Marriage is about trust. In the same way that Christian husbands and wives should trust each other enough to feel comfortable being physically naked around one another, we should also trust each other enough to feel comfortable “baring it all” when it comes to our past sins.

It sounds like this is a sin you simply haven’t told him about, but it should go without saying that you should not be lying to him about it or trying to cover it up. Those are direct sins against him, and if you’re doing that, you definitely need to confess and repent to him.

All of that being said, there can be more helpful / wise ways and times to talk to your husband about your past sin and less helpful / wise ways and times to talk to him about it, and you may want to get some help figuring that out from someone who can be more objective about it than you can.

Normally, I would suggest setting up an appointment with your pastor to get some pastoral counsel about it, but since your husband is your pastor, I would suggest locating an ACBC certified Biblical Counselor (not the same thing as a “Christian counselor/therapist”) who is not a member of your church (you don’t want your husband to be embarrassed or make it difficult for the counselor to sit under her pastor’s leadership) and set up an appointment.

Some denominations offer counseling services to pastors and their families, so you may want to contact your denominational leadership to find out about that. (I’m not sure what to tell you about other denominations, but if you’re Southern Baptist, contact your local SBC association or state convention.)

Hello! I found your website while trying to see if a Christian singer was a false teacher. I started reading over your beliefs to make sure that you weren’t a false teacher (I don’t mean that in a rude way, it’s just that I have to be really careful especially since I am only a teenager). I agree with everything except Calvinism. I was just wondering if our beliefs would still align enough to where your positions on whether or not people are false teachers would align with my beliefs. I can always ask my parents afterwards, but I just wanted to know basically if you talk about or reference Calvinist beliefs a lot. Thank you!

Wow. Just, WOW. Honey, your parents must be so proud of you. I know I would be if you were my daughter. I am thrilled – hear me: THRILLED – that you checked me out to make sure I’m not a false teacher before reading my stuff. Do you know how many adults don’t do that before following people? Most of them. I wish I had been as discerning as you are when I was your age.

Calvinism is not a factor when I sit down to evaluate whether or not someone is a false teacher, so that isn’t something you would need to worry about. In fact, there are some people on both my Popular False Teachers page and on my Recommended Bible Teachers page about whom I have no idea whether or not they’re Calvinists. There are even Calvinists I recommend against (such as Matt Chandler), or decline to proactively recommend (such as John Piper). I will say this, though – and, understand, this is a very general statement – having studied dozens of teachers, I find that those who adhere to Calvinism / Reformed theology are less likely, on the whole, to be false teachers than non-Calvinists.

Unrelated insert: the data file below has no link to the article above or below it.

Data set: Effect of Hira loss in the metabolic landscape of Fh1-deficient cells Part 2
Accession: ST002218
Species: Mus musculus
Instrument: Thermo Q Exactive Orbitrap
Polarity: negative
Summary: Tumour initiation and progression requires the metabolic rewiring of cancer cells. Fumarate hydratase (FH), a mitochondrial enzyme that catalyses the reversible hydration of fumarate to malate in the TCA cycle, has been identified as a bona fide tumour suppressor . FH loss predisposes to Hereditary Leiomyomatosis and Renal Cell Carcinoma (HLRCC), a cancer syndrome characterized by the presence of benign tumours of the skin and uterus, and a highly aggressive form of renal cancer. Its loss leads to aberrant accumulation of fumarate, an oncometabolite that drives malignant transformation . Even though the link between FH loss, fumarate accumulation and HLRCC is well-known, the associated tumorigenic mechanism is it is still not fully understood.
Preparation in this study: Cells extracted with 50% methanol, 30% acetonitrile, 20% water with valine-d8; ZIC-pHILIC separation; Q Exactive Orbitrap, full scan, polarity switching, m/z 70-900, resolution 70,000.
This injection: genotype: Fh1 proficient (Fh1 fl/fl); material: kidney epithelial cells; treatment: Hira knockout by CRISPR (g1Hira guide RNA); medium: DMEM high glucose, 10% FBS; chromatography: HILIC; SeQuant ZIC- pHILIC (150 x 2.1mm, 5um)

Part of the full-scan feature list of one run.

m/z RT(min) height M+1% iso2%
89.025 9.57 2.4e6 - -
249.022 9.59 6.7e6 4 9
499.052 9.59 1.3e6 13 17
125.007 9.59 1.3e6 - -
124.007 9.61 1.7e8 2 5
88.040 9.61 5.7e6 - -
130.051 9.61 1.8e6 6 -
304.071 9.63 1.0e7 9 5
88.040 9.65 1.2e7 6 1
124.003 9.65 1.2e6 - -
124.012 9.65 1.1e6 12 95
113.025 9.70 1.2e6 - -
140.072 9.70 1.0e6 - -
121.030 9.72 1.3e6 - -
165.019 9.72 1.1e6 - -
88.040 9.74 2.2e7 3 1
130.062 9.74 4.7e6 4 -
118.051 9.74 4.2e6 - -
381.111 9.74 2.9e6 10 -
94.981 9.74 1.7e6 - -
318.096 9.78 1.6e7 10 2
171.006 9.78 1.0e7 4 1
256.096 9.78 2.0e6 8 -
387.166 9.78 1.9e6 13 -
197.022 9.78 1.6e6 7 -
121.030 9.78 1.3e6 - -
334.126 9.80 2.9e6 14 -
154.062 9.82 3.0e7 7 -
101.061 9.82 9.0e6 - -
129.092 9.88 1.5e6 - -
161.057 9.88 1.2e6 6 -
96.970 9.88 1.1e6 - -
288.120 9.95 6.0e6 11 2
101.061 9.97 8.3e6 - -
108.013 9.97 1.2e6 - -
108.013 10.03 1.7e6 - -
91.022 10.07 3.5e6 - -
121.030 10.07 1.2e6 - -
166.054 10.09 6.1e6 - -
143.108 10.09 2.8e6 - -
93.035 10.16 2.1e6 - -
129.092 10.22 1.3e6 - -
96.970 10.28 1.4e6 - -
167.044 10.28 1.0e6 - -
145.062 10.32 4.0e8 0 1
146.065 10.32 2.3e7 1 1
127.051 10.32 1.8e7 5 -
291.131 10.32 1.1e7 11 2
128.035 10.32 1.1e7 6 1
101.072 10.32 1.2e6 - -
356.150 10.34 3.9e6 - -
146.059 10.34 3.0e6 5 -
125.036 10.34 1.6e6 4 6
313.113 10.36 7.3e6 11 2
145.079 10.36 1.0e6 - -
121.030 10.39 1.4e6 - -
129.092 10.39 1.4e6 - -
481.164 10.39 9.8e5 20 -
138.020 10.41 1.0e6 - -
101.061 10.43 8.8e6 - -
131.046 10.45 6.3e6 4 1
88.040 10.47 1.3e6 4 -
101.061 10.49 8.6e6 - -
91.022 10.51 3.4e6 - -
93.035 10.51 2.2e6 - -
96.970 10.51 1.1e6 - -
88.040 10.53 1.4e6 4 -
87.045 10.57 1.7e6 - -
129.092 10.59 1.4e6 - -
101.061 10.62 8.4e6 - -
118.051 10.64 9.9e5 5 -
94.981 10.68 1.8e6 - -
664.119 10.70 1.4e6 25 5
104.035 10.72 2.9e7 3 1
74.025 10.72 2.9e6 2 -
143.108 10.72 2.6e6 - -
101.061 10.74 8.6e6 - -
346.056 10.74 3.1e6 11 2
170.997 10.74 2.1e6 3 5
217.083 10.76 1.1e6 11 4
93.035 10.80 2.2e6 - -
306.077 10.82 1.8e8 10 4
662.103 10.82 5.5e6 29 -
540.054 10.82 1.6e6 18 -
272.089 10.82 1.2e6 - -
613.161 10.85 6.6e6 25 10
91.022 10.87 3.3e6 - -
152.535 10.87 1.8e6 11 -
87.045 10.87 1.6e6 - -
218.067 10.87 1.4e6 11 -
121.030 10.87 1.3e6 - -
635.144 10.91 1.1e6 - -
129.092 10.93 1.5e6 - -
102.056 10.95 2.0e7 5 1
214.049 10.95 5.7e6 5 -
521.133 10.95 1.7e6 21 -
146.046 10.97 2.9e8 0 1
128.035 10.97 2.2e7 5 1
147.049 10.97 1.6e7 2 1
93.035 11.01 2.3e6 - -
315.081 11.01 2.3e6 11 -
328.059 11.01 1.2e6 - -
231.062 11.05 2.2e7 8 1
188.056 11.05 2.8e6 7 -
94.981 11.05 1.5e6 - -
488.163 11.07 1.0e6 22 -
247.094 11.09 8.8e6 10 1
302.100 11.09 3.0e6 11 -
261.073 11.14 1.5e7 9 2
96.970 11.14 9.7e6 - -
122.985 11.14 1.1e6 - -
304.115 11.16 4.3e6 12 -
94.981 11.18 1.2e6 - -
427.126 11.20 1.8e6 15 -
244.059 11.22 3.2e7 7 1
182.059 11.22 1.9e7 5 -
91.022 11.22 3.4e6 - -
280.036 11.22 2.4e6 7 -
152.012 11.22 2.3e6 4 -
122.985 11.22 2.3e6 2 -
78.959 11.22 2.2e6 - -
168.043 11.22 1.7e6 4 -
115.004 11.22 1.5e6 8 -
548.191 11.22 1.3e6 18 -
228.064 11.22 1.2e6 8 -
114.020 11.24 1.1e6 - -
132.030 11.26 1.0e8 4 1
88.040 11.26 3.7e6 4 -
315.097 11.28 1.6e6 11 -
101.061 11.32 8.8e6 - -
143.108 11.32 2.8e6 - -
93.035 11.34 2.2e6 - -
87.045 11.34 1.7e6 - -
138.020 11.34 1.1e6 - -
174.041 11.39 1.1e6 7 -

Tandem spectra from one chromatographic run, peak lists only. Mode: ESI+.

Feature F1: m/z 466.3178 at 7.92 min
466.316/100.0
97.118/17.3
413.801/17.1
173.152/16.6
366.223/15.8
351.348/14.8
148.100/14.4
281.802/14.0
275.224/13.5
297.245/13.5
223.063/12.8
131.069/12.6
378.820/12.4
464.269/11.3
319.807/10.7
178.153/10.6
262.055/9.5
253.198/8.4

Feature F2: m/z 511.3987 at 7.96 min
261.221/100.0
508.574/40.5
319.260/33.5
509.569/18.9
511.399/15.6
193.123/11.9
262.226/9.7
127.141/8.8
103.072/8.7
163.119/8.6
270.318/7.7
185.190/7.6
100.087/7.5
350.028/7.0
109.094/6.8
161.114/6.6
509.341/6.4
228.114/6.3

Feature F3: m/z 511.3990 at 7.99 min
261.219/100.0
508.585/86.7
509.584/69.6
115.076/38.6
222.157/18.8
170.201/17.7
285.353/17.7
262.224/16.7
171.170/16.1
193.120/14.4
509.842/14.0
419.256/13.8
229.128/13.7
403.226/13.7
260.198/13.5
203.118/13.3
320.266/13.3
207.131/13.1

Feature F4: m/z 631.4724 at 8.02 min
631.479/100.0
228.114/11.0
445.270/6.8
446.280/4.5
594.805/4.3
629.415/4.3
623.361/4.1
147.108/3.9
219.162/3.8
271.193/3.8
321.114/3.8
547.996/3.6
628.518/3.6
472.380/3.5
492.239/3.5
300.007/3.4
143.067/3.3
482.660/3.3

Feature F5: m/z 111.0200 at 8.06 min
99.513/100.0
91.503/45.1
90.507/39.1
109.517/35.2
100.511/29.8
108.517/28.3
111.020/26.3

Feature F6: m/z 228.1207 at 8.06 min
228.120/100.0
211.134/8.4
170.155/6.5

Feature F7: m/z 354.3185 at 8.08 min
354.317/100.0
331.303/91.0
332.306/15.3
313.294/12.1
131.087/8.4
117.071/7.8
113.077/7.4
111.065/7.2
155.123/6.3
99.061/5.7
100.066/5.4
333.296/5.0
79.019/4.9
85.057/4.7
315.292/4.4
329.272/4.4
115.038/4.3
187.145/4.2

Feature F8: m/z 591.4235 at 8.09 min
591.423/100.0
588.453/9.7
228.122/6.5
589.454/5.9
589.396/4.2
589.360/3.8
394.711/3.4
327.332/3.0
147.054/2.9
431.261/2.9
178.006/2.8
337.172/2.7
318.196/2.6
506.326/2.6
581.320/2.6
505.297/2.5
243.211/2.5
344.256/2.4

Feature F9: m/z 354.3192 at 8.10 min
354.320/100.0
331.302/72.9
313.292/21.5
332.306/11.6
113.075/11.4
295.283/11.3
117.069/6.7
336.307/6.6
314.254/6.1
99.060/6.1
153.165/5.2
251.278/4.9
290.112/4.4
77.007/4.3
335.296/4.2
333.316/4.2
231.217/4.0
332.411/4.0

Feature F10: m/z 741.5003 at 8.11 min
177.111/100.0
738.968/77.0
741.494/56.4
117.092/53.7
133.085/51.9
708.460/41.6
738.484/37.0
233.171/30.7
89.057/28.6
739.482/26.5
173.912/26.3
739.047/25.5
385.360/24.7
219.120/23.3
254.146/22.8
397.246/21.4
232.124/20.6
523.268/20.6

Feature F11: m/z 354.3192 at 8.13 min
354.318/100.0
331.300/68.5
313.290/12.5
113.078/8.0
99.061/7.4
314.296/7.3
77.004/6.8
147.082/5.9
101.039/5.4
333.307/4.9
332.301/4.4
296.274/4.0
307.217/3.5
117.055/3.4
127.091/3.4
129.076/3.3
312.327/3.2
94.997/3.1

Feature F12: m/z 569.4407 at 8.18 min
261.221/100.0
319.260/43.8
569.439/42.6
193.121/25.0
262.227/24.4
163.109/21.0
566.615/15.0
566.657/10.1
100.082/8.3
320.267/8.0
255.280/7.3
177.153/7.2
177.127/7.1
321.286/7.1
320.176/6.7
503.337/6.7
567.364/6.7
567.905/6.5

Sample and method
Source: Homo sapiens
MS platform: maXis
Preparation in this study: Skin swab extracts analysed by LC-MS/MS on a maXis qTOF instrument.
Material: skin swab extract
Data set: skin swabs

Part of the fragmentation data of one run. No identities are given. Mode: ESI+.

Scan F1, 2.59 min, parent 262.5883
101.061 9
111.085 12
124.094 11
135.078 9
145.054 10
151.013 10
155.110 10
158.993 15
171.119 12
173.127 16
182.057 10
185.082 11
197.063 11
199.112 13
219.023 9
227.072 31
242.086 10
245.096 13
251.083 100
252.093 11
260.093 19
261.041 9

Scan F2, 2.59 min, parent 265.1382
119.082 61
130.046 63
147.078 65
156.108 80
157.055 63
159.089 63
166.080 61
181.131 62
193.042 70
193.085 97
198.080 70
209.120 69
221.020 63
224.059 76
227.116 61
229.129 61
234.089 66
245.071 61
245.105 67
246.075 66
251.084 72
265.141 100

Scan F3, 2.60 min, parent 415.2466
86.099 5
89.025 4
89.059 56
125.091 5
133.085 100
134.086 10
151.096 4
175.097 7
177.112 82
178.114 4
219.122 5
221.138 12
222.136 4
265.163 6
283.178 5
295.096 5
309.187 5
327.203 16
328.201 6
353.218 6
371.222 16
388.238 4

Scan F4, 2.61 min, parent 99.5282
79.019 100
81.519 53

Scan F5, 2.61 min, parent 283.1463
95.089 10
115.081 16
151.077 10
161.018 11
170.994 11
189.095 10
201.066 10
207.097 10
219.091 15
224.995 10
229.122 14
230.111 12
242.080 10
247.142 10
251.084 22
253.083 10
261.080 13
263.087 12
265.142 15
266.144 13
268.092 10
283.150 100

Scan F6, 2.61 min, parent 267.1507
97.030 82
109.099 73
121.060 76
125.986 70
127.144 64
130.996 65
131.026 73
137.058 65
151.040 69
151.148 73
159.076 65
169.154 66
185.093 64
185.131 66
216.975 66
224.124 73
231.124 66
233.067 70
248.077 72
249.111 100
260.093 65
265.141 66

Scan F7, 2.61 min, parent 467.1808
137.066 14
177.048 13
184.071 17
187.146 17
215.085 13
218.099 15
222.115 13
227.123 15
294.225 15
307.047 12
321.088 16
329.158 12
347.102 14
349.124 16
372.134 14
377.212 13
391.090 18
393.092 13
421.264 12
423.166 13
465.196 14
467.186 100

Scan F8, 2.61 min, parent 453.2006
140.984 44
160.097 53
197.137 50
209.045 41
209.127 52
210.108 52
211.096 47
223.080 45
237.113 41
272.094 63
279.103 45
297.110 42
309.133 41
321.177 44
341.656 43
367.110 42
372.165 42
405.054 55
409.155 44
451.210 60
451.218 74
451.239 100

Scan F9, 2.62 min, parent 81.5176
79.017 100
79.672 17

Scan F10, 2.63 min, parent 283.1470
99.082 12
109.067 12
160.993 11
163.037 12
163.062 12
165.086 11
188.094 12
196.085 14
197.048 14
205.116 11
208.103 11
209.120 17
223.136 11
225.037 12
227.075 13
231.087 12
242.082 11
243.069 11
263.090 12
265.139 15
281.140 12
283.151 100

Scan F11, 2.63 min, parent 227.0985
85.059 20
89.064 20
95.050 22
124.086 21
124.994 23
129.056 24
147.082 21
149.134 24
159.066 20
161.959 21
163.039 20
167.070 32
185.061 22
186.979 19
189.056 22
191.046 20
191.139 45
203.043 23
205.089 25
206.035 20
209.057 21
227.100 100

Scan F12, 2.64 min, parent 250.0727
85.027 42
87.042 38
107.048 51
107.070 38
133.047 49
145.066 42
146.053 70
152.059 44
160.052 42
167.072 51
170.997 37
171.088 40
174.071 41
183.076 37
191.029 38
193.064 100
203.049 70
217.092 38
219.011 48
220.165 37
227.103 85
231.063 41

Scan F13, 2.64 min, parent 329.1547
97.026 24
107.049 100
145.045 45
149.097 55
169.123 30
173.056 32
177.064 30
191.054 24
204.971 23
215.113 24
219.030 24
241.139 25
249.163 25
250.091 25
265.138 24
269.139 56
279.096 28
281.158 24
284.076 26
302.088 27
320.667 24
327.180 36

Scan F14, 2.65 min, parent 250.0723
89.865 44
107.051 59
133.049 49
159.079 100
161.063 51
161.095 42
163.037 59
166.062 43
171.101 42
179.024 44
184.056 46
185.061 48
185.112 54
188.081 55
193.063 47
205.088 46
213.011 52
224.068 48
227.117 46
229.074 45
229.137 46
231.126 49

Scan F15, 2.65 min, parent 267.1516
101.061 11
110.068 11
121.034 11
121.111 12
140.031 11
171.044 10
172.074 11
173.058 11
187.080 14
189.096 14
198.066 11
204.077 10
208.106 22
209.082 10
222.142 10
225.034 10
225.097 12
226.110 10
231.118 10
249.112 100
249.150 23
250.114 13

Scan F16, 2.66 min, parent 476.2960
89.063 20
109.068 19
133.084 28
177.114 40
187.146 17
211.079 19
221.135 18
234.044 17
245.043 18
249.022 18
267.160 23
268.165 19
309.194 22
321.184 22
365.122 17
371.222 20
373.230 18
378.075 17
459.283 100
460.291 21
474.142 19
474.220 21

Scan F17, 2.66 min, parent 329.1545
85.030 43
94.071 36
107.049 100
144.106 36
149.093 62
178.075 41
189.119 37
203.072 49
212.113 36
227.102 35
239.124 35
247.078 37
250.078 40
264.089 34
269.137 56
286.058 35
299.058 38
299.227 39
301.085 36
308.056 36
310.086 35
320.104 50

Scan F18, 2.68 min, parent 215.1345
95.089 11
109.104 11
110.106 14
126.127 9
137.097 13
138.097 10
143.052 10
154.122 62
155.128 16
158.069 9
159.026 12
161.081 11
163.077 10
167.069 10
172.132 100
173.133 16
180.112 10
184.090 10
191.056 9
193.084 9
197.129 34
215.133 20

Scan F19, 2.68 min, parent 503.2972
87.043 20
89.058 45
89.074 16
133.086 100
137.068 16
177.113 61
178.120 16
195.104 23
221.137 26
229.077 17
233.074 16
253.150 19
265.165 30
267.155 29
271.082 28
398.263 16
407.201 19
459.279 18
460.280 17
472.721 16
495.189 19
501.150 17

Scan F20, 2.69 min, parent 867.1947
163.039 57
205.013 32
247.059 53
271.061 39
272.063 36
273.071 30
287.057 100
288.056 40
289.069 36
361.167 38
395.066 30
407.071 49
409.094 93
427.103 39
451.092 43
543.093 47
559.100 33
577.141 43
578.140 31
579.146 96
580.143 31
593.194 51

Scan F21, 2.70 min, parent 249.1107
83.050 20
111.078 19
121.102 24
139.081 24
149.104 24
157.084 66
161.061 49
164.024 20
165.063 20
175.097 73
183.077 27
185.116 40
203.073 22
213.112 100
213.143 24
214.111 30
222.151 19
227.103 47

I guess it depends on what you mean by talking about or referencing Calvinism “a lot”. From my perspective, I hardly ever mention it directly, but I’m sure it does come across indirectly in some of the terminology I use and the way I handle Scripture.

This is kind of humorous, but, probably about once a month or so, I get a message or an email from somebody saying, “Why don’t you talk about the false teaching of Calvinism?” or “I see you recommend John MacArthur. Don’t you know he’s one of those [gasp!] Calvinists?”. So I guess I’m not exactly beating people over the head with it if they didn’t know and I have to tell them straight out, “Yeah, I’m a Calvinist, too.”

I don’t know, I’m probably not the most objective person to answer this question. Let’s turn it over to my regular readers and you can see what they have to say in the comments section.

Readers – do you think I talk about
Calvinism “a lot” on the blog?

Answer in the comments, and help out this charming and discerning young lady.

Could you tell me where Scripture teaches “fake it till you make it” ?

“fake it ’til you make it”. A phrase easier said than done. But where stands it written? I would say this is not true. Michelle I trust your wisdom and knowledge, but this phrase…not so much. I asked sarcastically where I could find it in Scripture knowing it’s not written. I was hoping to have a response to my previous email, but no reply as yet. God’s word is based on truth not feelings. Trusting feelings when it comes to “fake it ’til you make it” I find is not sound wisdom. Allowing the Holy Spirit to change me is trusting in Him not myself…whether it’s fear or feelings.